Let me preface this post with the announcement that I did not exactly have "fun" making these roll-up shades. We needed them, I knew I could do it, I was determined to do it, I kind of wish we could have had someone else do it, but now they're done, I'm happy about it. I'm not particularly excited about making more, but I probably will. Now that my complaints are out of the way, let's move on to what I did, shall we?
Since moving into our place in Austin, we've done a lot of painting (jog your memory here and here), and there's still more to do, but we needed a break. Only one room of our house had shades when we moved in, and they were gross, so we took them down when we painted, which left us with completely uncovered windows (hi, neighbors!!). Our "temporary" solution (that sadly became a little permanent) was to tape up white garbage bags in such a way that the windows were operable and let light in while also giving us a little privacy. Oliver even devised a roll-up-able roman shade-like design, making us even lazier about getting real shades up.
So, for the last almost four months we've been the crazy people with trash bags in the windows. Our bedroom is the room with the most windows, and is the closest to being complete, so I decided to tackle those windows first. We already had curtains on those windows (re-used from our last apartment), but they are quite sheer and needed an additional layer to give us privacy from the street, not to mention they were in desperate need of hemming. I was going to simply line them, but that required a lot of yardage, so I decided to just make easy roll-up flat-panel shades to cover the windows themselves. I carted myself off to the fabric store one Saturday in search of cheap-ish linen. Of course, I got all inspired and came home with a completely different idea: a burlap panel on the front (to coordinate with our DIY headboard!), lined with a lovely floral fabric (on clearance!) on the back, that was visible when rolled up and added an element of surprise.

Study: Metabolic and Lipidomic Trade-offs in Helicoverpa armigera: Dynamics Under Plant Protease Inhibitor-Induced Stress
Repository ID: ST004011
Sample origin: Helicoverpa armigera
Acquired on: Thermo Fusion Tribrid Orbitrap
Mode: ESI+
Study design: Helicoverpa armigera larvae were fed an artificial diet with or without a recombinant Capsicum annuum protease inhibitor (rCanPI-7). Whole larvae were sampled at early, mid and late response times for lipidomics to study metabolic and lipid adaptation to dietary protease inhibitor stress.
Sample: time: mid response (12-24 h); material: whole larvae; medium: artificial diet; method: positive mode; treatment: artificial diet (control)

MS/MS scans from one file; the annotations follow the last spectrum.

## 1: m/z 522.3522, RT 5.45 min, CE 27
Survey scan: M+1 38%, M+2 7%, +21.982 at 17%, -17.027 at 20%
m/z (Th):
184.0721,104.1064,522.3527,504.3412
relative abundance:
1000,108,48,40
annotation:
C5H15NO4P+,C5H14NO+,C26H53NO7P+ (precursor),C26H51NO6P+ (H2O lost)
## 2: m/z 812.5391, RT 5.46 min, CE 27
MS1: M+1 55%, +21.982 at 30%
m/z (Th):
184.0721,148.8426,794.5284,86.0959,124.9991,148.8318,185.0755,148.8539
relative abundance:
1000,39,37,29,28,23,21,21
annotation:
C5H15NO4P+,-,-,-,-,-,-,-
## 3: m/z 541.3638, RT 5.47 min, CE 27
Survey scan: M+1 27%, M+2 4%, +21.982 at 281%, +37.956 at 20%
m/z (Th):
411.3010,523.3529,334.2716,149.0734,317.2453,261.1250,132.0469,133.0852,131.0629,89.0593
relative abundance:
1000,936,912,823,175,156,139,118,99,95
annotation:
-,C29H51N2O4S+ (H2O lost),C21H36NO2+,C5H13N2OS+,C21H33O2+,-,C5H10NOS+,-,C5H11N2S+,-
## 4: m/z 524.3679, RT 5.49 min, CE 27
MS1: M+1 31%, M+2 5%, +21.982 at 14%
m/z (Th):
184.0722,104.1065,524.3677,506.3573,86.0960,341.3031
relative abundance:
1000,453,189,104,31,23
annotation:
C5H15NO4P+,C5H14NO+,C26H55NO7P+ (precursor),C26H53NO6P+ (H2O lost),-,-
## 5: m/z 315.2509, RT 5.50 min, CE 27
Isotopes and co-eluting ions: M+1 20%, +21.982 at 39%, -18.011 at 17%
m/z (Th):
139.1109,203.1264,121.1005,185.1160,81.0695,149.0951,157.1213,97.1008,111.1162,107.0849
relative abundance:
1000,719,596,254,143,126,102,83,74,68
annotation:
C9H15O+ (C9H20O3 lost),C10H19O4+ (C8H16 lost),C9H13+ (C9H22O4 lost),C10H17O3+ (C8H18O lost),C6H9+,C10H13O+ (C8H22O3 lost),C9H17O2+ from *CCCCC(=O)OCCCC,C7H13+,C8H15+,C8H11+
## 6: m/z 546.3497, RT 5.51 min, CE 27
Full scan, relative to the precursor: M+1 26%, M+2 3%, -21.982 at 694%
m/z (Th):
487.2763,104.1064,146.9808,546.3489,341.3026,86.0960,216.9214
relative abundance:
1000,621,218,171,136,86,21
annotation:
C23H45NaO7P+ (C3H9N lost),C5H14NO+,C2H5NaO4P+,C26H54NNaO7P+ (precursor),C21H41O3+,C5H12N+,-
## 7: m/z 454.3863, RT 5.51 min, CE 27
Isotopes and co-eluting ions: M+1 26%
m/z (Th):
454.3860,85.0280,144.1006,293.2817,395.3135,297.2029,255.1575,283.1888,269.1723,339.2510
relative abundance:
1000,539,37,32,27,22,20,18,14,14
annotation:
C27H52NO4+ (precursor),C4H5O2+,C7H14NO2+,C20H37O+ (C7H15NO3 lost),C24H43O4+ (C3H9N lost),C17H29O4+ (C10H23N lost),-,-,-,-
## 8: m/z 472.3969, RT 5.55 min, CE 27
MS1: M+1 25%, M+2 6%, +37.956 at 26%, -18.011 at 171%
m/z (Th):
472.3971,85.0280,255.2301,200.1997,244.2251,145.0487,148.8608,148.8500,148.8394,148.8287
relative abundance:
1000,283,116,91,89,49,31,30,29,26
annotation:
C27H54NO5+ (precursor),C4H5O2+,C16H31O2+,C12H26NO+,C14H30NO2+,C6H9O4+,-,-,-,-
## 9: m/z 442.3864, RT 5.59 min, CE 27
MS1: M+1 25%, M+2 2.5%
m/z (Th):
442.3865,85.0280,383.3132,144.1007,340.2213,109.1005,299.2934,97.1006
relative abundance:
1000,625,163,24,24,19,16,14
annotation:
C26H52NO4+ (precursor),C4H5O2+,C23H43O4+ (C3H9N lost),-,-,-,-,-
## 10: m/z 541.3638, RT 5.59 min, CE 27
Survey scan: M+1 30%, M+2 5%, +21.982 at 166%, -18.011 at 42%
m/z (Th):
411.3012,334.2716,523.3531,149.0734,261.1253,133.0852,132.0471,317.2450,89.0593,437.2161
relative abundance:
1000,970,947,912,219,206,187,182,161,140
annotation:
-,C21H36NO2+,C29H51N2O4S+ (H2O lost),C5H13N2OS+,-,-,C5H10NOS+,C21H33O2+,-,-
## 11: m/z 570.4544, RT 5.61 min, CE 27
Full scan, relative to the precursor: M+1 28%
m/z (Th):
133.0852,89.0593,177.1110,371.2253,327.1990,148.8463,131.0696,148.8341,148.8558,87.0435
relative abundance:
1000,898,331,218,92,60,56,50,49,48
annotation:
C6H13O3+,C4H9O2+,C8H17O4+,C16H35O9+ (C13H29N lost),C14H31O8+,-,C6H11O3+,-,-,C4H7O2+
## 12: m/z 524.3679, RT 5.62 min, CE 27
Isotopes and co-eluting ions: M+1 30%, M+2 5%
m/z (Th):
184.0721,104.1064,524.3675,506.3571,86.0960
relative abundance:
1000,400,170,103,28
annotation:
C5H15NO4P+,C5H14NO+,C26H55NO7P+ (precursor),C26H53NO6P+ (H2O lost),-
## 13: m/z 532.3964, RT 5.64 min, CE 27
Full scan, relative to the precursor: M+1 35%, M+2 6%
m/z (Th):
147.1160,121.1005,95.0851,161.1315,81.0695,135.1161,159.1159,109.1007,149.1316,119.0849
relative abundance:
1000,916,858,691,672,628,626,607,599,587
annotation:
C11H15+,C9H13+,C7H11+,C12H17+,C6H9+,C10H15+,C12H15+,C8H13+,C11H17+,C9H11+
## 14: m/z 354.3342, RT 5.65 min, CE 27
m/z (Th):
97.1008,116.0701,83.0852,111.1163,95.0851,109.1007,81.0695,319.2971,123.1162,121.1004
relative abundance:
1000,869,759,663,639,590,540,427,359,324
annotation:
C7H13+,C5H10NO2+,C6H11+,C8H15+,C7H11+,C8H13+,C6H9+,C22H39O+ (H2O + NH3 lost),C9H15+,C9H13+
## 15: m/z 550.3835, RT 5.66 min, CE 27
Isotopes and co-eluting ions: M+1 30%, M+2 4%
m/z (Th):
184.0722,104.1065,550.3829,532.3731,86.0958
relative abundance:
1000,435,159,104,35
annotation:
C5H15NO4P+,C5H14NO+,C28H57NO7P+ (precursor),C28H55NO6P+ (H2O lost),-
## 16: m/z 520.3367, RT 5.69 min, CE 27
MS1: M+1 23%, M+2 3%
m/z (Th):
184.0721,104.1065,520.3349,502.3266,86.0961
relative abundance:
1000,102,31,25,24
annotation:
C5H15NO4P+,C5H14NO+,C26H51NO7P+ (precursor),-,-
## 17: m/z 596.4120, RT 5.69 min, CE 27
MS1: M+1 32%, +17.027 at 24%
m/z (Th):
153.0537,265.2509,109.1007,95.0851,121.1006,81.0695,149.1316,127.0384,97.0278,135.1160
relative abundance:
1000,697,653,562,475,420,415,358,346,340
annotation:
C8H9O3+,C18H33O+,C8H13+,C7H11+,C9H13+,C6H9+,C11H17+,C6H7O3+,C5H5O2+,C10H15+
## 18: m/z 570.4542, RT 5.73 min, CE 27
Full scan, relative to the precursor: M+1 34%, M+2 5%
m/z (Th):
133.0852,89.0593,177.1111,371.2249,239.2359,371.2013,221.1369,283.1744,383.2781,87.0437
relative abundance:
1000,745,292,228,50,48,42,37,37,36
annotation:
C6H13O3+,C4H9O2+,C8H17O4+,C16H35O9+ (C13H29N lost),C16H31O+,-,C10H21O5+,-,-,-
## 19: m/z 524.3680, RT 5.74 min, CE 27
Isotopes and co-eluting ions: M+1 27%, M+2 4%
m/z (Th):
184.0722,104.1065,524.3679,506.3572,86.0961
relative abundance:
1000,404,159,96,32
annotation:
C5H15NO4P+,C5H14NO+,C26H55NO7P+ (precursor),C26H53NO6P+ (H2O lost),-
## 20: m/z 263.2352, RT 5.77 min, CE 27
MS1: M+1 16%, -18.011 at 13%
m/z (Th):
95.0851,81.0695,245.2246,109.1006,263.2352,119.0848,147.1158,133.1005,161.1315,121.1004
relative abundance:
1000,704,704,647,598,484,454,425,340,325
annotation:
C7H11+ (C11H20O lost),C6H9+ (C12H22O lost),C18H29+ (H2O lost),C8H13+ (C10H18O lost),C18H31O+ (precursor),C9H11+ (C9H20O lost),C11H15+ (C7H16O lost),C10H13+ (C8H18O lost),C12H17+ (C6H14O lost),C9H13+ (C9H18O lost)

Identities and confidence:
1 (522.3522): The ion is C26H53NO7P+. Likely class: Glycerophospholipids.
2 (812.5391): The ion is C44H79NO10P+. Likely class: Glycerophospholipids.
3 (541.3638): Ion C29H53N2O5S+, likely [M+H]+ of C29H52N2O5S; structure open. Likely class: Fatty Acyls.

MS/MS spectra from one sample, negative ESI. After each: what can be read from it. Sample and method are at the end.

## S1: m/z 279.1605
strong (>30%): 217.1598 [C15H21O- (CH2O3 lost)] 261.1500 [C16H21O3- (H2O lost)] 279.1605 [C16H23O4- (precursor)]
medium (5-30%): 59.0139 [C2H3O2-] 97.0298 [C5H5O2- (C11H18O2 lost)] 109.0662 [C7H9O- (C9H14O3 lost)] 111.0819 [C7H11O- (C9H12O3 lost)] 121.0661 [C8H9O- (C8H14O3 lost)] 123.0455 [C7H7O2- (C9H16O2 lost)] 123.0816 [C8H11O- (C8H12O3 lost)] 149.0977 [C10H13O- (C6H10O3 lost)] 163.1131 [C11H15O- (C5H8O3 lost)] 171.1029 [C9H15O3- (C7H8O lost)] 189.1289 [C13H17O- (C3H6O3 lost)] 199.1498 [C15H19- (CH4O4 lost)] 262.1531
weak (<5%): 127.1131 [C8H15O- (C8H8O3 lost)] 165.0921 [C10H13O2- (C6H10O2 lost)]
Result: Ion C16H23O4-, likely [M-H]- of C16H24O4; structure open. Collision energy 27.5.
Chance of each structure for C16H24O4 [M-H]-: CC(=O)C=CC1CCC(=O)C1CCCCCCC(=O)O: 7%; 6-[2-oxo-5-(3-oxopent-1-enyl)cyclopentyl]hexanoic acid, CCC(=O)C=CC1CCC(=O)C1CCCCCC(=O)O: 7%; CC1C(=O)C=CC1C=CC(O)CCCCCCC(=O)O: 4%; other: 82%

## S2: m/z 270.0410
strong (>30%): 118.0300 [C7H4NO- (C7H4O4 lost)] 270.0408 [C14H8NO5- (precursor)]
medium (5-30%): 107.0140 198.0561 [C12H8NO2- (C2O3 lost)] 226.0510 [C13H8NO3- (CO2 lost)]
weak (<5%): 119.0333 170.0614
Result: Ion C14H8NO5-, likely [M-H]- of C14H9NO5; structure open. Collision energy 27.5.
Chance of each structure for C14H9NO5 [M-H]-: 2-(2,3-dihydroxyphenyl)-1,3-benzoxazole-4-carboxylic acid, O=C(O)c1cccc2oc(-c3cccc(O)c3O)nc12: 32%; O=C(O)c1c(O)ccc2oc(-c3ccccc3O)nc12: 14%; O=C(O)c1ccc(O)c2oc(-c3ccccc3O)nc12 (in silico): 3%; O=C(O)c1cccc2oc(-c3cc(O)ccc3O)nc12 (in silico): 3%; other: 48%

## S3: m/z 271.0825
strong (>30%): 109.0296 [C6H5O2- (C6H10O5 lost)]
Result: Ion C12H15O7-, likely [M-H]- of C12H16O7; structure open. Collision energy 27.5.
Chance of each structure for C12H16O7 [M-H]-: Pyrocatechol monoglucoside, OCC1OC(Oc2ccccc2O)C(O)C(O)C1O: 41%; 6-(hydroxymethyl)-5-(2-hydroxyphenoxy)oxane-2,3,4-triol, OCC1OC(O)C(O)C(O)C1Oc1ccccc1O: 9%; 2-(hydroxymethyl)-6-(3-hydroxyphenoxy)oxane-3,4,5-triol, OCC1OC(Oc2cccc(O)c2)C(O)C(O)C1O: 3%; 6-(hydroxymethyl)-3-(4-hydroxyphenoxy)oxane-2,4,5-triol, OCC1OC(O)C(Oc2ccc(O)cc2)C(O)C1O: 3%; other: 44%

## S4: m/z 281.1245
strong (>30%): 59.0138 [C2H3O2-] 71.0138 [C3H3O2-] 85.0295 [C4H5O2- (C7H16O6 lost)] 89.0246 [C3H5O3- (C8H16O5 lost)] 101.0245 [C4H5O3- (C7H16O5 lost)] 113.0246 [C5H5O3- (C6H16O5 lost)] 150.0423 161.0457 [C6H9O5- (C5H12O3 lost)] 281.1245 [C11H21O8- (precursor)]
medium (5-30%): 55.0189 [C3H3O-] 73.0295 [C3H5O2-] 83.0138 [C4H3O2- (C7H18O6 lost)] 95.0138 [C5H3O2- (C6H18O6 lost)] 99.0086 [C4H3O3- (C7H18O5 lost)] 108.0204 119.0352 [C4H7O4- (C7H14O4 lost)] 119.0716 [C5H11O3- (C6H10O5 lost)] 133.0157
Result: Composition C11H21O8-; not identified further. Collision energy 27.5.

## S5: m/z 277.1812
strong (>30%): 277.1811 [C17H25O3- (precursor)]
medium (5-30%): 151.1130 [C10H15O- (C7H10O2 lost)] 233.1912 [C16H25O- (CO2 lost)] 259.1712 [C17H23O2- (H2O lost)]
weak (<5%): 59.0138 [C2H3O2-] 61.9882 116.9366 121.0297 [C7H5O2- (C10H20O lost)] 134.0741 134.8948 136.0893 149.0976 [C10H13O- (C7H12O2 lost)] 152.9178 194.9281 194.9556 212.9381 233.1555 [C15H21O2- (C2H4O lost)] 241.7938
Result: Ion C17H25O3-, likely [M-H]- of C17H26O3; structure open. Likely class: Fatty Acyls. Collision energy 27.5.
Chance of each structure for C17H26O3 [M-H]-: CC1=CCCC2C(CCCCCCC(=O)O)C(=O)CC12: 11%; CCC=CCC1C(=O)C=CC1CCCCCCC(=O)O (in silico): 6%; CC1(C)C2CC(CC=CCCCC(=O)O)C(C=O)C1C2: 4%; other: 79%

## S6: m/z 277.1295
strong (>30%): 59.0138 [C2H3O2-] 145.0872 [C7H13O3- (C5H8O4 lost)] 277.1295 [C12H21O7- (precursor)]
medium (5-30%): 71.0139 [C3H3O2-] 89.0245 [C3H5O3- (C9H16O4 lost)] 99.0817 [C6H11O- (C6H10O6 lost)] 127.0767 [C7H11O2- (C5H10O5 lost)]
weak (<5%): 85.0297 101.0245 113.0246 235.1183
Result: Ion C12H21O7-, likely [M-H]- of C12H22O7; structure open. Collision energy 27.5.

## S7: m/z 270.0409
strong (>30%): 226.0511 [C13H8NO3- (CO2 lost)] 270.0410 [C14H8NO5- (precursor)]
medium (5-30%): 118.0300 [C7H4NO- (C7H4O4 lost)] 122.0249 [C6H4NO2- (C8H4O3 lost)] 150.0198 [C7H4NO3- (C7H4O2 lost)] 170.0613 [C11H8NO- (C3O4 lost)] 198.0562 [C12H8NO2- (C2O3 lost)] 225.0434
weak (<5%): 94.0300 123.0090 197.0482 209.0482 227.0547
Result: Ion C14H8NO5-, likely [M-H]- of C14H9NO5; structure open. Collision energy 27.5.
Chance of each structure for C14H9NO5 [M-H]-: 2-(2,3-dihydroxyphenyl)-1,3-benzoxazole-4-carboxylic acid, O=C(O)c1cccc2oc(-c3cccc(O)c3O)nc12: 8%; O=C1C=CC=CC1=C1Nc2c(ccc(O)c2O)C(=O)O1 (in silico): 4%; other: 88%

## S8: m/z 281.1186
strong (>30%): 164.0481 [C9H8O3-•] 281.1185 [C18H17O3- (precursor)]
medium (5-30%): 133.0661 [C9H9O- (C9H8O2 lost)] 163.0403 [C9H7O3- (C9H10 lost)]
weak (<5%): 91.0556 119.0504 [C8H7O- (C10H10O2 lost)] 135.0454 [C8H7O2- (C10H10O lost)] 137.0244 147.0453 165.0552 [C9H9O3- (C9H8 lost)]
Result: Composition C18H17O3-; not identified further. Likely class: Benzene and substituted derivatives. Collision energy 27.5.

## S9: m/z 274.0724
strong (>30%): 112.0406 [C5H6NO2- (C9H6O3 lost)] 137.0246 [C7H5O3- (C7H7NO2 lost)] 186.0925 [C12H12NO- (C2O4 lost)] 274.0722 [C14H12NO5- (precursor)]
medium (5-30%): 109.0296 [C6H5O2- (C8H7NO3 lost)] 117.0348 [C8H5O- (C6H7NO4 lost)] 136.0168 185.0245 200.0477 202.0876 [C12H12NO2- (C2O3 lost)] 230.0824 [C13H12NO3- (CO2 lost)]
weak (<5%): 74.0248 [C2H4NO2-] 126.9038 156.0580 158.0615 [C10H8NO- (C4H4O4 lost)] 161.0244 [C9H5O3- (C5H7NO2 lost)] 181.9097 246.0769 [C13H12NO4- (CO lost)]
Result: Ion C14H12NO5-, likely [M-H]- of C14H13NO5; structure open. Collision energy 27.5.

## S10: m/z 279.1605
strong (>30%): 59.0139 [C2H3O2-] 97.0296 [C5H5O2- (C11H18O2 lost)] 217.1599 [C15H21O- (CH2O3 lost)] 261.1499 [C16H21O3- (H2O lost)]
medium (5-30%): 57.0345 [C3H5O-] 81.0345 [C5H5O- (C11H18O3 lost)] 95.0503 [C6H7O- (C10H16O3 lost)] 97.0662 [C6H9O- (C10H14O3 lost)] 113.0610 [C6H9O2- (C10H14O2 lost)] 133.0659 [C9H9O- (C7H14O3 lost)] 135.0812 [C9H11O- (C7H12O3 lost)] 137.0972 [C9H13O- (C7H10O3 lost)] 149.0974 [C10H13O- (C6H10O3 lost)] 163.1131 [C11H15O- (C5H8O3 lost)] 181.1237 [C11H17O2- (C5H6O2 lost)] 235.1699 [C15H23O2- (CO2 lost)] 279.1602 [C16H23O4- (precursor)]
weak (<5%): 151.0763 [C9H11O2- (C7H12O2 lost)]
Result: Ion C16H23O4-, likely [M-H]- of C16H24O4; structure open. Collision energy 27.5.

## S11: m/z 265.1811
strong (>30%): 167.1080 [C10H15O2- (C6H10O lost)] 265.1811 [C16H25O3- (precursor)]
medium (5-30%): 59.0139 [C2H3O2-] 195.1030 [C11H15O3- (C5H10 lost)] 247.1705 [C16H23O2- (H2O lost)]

Great idea, except that these things weren't going to make themselves. Oh, how I wish they would have! The fabric sat around for a while (like, three months), until my parents' first visit was about a week away. I was determined to have at least one room look normal for them, so I busted out the sewing machine and got to work. I don't have any "during" pictures, because I was in such a frenzy trying to get them done, but allow me to try an describe what the house looked like while I was working on them: tornado-meets-sweatshop. Despite the muss and fuss, they turned out quite nice. I love the subtle, casual droop that occurs when the panels are rolled up.
While I had all the machinery and doo-dads out, I hemmed the drapes, so we no longer have a messy, dust collection problem.
When the panels are down and sun streams in, the rose pattern on shows through the burlap – a happy accident!
The operation of it is easy. I made "cords" out of leftover rose fabric and used them to hang the panels from basic white cup hooks that we screwed into the mouldings around the windows (three for each panel, to keep them from sagging). I also made cords for the ends, which secure the panels in the rolled-up position:
I can safely say I'm really satisfied with how this room is turning out. Now, I just need to get myself geared up to work on the living room and second bedroom.